Is it just a spark – or the first flicker of what could become a raging forest fire?

The confirmation of the first case of chronic wasting disease (CWD) in Iowa’s wild deer herd has biologists, hunters, and other wildlife enthusiasts nervously watching, waiting, testing, and hoping that the neurological disease will not become widespread. The animal was shot in Yellow River State Forest near Harpers Ferry during the first shotgun season in early December 2013.

About 100 people attended recent informational meetings hosted by the Iowa Department of Natural Resources (DNR) in Monona, Harpers Ferry, and Waukon. Dale Garner, chief of the Iowa Department of Natural Resources Wildlife Bureau, said finding CWD was not necessarily a surprise, given its presence in every state surrounding Iowa.

Since the disease showed up in Wisconsin in 2001, the Iowa DNR has tested about 50,000 deer for CWD. Several animals in captive herds tested positive, but this is the first case from the wild.

Between now and the end of the 2014 fall hunting seasons, the DNR hopes to test another 300 deer in the southeastern part of Allamakee County where the infected deer was found. Garner said the DNR is also asking people to report any road-killed deer or other dead deer, or white-tails that appear sick. The goal is to test 500 deer county-wide, and to continue CWD monitoring elsewhere in the state.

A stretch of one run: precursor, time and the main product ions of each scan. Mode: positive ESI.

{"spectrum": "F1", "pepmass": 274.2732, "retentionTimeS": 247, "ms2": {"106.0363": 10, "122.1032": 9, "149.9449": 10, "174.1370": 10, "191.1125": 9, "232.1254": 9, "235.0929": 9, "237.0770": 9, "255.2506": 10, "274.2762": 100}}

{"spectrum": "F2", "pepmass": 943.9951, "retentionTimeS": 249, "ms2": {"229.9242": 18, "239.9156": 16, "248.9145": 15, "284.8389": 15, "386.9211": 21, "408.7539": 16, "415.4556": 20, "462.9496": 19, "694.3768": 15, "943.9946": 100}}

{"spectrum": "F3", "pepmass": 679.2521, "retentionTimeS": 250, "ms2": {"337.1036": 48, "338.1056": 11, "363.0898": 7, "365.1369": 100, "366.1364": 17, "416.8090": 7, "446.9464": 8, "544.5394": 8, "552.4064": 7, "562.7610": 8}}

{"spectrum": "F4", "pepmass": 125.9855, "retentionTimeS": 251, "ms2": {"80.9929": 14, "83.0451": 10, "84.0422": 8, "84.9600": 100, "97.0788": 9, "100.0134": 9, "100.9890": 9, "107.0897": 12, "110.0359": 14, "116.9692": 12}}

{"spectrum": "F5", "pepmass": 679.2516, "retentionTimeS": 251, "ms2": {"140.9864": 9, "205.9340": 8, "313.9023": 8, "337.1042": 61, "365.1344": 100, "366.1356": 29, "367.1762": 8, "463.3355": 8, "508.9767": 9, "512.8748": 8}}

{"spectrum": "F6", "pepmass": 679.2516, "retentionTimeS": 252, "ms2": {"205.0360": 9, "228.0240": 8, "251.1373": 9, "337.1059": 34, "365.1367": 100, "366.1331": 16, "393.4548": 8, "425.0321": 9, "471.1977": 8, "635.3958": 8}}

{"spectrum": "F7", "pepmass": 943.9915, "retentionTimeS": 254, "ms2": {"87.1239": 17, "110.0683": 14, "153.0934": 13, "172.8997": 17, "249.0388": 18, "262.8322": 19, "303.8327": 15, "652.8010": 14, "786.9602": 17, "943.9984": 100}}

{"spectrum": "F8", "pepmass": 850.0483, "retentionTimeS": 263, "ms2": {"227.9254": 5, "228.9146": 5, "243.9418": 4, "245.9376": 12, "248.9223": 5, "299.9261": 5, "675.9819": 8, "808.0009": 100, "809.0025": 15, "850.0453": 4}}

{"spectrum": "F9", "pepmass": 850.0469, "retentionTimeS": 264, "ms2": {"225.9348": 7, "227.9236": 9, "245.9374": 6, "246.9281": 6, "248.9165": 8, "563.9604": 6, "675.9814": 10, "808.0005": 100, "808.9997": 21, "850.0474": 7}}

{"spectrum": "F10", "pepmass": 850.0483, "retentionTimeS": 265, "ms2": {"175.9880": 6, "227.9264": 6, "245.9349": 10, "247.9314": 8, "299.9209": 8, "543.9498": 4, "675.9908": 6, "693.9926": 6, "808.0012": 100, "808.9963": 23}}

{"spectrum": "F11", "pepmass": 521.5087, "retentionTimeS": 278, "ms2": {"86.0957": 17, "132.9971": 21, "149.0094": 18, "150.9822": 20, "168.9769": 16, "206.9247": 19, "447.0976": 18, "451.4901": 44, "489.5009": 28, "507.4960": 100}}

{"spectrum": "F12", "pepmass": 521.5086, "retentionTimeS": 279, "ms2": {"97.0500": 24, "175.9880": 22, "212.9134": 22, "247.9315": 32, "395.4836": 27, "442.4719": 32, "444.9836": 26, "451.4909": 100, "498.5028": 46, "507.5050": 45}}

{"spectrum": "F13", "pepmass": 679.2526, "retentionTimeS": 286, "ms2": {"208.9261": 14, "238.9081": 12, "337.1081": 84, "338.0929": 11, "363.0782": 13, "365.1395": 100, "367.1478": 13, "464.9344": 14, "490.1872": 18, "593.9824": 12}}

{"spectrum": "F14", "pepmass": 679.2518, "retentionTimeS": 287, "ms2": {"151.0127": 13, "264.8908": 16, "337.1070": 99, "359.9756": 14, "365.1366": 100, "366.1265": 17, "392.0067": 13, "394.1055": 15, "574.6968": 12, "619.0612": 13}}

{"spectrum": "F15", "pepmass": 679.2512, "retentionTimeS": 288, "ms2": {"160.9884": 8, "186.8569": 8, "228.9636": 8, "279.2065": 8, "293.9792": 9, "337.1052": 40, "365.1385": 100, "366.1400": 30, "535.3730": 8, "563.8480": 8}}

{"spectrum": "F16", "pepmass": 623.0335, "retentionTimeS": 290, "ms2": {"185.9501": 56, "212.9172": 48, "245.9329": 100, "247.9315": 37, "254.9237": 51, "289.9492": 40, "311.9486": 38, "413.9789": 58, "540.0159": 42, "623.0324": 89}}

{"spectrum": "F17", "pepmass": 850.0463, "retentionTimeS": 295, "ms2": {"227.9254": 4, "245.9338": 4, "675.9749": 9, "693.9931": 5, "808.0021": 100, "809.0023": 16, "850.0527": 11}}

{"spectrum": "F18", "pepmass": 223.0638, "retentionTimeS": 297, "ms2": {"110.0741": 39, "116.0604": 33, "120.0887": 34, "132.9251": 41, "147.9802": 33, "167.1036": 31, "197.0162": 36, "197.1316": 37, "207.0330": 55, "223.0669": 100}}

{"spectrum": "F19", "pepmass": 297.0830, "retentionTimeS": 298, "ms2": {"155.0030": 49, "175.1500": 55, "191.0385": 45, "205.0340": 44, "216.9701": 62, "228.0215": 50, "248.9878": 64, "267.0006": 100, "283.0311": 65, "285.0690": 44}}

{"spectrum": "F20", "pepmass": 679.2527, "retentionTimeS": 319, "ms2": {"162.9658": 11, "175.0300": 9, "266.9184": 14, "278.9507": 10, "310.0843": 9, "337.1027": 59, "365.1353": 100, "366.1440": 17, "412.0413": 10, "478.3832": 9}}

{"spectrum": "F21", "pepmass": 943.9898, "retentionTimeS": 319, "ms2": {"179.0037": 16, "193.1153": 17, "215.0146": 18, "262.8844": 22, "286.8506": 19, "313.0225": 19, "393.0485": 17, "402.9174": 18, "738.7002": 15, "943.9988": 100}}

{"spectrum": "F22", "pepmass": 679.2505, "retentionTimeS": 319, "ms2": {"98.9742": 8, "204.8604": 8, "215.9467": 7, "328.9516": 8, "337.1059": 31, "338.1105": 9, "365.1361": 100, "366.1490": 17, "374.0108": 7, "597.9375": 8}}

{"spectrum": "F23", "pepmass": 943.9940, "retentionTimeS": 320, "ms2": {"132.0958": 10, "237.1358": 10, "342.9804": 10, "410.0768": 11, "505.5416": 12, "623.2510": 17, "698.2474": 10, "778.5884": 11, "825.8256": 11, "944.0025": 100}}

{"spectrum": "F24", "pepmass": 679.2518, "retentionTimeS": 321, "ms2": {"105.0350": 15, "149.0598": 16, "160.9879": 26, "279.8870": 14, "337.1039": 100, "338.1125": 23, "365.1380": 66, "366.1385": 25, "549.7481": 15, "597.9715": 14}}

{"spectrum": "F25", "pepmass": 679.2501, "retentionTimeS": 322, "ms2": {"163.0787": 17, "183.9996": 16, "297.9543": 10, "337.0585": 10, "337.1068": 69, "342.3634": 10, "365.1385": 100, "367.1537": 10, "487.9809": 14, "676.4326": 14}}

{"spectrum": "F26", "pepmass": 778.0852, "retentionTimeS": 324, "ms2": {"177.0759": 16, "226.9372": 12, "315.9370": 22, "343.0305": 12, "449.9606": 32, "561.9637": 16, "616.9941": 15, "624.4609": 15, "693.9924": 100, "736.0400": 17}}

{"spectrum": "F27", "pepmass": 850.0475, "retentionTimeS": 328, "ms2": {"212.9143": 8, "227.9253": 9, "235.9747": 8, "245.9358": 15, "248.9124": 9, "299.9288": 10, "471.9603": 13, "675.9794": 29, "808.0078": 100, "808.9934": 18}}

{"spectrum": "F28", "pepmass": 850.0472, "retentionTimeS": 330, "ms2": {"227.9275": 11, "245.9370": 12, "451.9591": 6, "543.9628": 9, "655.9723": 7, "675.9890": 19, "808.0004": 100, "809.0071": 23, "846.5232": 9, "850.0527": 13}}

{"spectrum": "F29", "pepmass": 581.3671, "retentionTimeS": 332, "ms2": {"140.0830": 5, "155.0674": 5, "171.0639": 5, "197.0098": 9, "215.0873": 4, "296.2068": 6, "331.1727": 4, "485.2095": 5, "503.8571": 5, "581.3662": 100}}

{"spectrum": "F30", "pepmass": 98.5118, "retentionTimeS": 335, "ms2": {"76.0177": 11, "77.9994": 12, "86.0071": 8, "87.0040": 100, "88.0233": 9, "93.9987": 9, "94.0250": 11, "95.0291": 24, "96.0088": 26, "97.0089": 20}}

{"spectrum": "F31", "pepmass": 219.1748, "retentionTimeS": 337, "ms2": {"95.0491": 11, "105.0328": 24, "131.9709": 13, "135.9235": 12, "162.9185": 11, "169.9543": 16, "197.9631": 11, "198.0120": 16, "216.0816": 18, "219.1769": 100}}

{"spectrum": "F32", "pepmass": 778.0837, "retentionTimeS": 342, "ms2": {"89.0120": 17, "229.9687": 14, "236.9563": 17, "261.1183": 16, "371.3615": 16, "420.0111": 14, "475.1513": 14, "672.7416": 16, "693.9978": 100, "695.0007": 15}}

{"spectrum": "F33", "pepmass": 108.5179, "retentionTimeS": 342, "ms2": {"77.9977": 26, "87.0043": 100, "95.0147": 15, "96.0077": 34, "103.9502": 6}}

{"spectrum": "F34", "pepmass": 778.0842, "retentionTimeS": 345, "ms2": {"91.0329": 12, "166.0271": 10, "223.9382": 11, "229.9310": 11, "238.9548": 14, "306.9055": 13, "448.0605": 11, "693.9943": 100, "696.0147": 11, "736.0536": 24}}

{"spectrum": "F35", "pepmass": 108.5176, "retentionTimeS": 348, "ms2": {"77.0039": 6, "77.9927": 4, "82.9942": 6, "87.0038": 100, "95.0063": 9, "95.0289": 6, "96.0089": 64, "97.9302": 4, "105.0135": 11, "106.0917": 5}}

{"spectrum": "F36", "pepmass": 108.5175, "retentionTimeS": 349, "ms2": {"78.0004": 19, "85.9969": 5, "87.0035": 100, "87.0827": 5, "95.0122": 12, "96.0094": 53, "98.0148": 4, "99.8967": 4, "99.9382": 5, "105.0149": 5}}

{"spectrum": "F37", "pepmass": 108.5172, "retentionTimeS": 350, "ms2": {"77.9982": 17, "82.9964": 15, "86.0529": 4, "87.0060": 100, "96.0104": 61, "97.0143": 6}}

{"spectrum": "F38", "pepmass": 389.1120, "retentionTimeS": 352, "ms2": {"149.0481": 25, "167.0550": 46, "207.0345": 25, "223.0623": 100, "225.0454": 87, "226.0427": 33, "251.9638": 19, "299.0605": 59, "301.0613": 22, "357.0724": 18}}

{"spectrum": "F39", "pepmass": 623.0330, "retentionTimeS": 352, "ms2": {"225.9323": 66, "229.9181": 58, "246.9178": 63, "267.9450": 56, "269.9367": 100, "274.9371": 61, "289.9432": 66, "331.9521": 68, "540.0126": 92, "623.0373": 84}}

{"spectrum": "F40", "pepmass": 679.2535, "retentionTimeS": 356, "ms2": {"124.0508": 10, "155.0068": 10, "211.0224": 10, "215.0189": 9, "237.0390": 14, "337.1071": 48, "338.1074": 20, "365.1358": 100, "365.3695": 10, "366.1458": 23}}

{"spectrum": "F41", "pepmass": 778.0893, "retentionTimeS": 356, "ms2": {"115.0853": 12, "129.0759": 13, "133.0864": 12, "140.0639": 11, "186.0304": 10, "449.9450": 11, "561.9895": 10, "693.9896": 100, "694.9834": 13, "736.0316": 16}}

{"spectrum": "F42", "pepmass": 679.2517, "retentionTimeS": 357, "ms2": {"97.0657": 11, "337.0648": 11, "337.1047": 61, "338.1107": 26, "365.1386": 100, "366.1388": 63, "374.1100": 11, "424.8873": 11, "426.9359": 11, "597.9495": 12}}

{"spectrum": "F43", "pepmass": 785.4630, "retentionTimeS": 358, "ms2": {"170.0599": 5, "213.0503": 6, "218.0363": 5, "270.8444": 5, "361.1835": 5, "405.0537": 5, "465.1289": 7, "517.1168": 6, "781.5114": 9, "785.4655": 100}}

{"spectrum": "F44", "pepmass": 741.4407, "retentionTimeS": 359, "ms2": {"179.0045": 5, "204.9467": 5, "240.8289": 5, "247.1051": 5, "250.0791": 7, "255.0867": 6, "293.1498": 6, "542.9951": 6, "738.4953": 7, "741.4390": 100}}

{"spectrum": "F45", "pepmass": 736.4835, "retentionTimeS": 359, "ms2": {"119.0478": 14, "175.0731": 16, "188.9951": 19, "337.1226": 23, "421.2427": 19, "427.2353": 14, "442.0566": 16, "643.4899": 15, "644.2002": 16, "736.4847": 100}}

Hunters and others can help reduce the chances of spreading the disease by not putting out feed or salt that might lure concentrations of the animals. CWD can be spread through animal-to-animal contact, as well as through feces, urine, and saliva. Hunters who butcher their own deer should dispose of the carcasses only in a clay-lined landfill, and not dump bones or other deer pieces in the environment, Garner added.

Chronic wasting disease, which was first identified in Colorado in the 1960s, is caused by a prion, which is an abnormal protein. Affected animals in fact seem to waste away. They may lose appetite and weight, have little fear of people, become listless, and show excessive salivation, thirst, and urination. The ears and head may droop.

CWD is an affliction of deer, elk, and moose – but it is similar to mad cow disease and to sheep scrapies. Health officials say there is no evidence that it can be transmitted to humans, but they advise against eating affected animals.

In addition, the Centers for Disease Control and Prevention cautions hunters to wear gloves while field dressing deer, and to not to eat the brain, eyeballs, or spinal cord. It’s also best to bone out meat, avoiding lymph nodes and glands.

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